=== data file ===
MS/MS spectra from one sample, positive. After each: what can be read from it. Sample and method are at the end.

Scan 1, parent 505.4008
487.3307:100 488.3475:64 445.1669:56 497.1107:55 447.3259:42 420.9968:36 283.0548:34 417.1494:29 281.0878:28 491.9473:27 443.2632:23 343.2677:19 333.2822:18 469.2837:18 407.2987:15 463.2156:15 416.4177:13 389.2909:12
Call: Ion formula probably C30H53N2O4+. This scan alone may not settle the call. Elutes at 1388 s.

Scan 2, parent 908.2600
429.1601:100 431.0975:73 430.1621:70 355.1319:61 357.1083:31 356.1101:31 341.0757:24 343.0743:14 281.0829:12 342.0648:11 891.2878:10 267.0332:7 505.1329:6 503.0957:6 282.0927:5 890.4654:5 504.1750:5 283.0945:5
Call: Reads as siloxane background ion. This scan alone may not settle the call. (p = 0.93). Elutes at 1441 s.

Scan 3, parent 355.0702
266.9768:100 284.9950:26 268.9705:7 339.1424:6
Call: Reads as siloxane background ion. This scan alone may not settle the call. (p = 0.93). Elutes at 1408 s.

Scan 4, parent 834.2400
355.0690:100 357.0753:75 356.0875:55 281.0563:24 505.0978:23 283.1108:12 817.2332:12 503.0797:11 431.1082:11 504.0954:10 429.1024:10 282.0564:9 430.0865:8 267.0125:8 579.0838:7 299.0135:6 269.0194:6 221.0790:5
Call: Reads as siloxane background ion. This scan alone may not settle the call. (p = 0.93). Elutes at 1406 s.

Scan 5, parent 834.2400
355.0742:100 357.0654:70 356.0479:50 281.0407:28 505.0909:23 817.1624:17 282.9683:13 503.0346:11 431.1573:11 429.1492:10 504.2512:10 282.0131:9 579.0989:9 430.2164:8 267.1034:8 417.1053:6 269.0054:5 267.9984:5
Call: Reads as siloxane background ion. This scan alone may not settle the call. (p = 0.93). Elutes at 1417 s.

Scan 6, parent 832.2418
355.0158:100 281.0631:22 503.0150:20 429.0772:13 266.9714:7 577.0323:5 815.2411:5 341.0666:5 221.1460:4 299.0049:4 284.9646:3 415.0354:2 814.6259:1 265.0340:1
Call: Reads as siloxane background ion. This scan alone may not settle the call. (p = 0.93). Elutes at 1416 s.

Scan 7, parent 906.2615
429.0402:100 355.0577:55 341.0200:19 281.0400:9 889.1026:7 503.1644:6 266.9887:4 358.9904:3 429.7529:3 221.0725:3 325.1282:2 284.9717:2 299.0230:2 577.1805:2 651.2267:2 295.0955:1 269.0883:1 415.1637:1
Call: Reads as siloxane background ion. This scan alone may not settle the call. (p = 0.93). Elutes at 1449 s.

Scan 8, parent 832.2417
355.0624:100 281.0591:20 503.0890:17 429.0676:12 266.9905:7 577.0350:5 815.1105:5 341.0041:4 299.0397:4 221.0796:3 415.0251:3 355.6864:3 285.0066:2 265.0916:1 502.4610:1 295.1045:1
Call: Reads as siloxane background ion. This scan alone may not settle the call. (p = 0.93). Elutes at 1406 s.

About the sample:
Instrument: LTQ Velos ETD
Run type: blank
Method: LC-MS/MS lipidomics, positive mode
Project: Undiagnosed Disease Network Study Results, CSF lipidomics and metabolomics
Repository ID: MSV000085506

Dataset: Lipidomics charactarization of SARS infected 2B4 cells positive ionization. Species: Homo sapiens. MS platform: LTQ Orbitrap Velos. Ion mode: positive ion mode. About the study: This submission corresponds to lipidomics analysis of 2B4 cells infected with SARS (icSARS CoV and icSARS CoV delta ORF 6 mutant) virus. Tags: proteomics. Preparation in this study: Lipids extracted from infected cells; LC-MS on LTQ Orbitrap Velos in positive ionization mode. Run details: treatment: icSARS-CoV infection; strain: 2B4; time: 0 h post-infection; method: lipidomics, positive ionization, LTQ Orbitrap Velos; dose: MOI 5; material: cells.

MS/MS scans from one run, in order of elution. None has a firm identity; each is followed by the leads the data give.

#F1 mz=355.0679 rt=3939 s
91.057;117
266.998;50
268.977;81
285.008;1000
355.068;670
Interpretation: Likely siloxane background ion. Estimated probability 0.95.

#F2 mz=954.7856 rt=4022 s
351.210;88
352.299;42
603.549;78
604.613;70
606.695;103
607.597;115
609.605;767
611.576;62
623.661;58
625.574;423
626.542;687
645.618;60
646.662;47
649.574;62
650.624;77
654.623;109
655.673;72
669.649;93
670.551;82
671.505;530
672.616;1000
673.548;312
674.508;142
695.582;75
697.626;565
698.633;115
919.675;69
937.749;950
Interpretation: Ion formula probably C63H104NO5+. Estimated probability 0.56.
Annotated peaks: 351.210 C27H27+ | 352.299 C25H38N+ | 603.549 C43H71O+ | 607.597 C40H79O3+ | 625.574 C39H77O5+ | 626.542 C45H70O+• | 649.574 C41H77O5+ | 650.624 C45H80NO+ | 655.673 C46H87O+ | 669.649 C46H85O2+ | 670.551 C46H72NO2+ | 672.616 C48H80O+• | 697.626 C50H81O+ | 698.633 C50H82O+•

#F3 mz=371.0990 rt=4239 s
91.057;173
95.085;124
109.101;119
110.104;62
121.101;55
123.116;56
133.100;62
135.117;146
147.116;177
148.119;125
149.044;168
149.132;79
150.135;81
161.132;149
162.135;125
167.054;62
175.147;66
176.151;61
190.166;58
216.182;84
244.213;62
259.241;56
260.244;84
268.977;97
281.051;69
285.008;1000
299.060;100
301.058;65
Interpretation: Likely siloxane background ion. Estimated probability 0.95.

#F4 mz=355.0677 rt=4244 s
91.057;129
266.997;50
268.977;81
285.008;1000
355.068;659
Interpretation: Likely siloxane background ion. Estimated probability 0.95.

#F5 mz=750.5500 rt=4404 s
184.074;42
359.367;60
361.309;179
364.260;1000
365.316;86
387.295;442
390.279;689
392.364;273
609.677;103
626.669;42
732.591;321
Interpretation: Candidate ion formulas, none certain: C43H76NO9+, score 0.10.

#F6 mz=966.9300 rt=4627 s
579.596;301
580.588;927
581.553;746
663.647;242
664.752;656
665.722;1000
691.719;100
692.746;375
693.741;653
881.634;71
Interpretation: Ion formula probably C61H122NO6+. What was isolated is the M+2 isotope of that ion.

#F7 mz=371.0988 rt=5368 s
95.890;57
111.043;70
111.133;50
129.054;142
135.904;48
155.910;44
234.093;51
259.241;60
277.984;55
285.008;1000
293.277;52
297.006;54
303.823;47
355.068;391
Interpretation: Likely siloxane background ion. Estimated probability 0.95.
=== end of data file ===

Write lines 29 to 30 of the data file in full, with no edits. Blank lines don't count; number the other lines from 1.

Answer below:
Method: LC-MS/MS lipidomics, positive mode
Project: Undiagnosed Disease Network Study Results, CSF lipidomics and metabolomics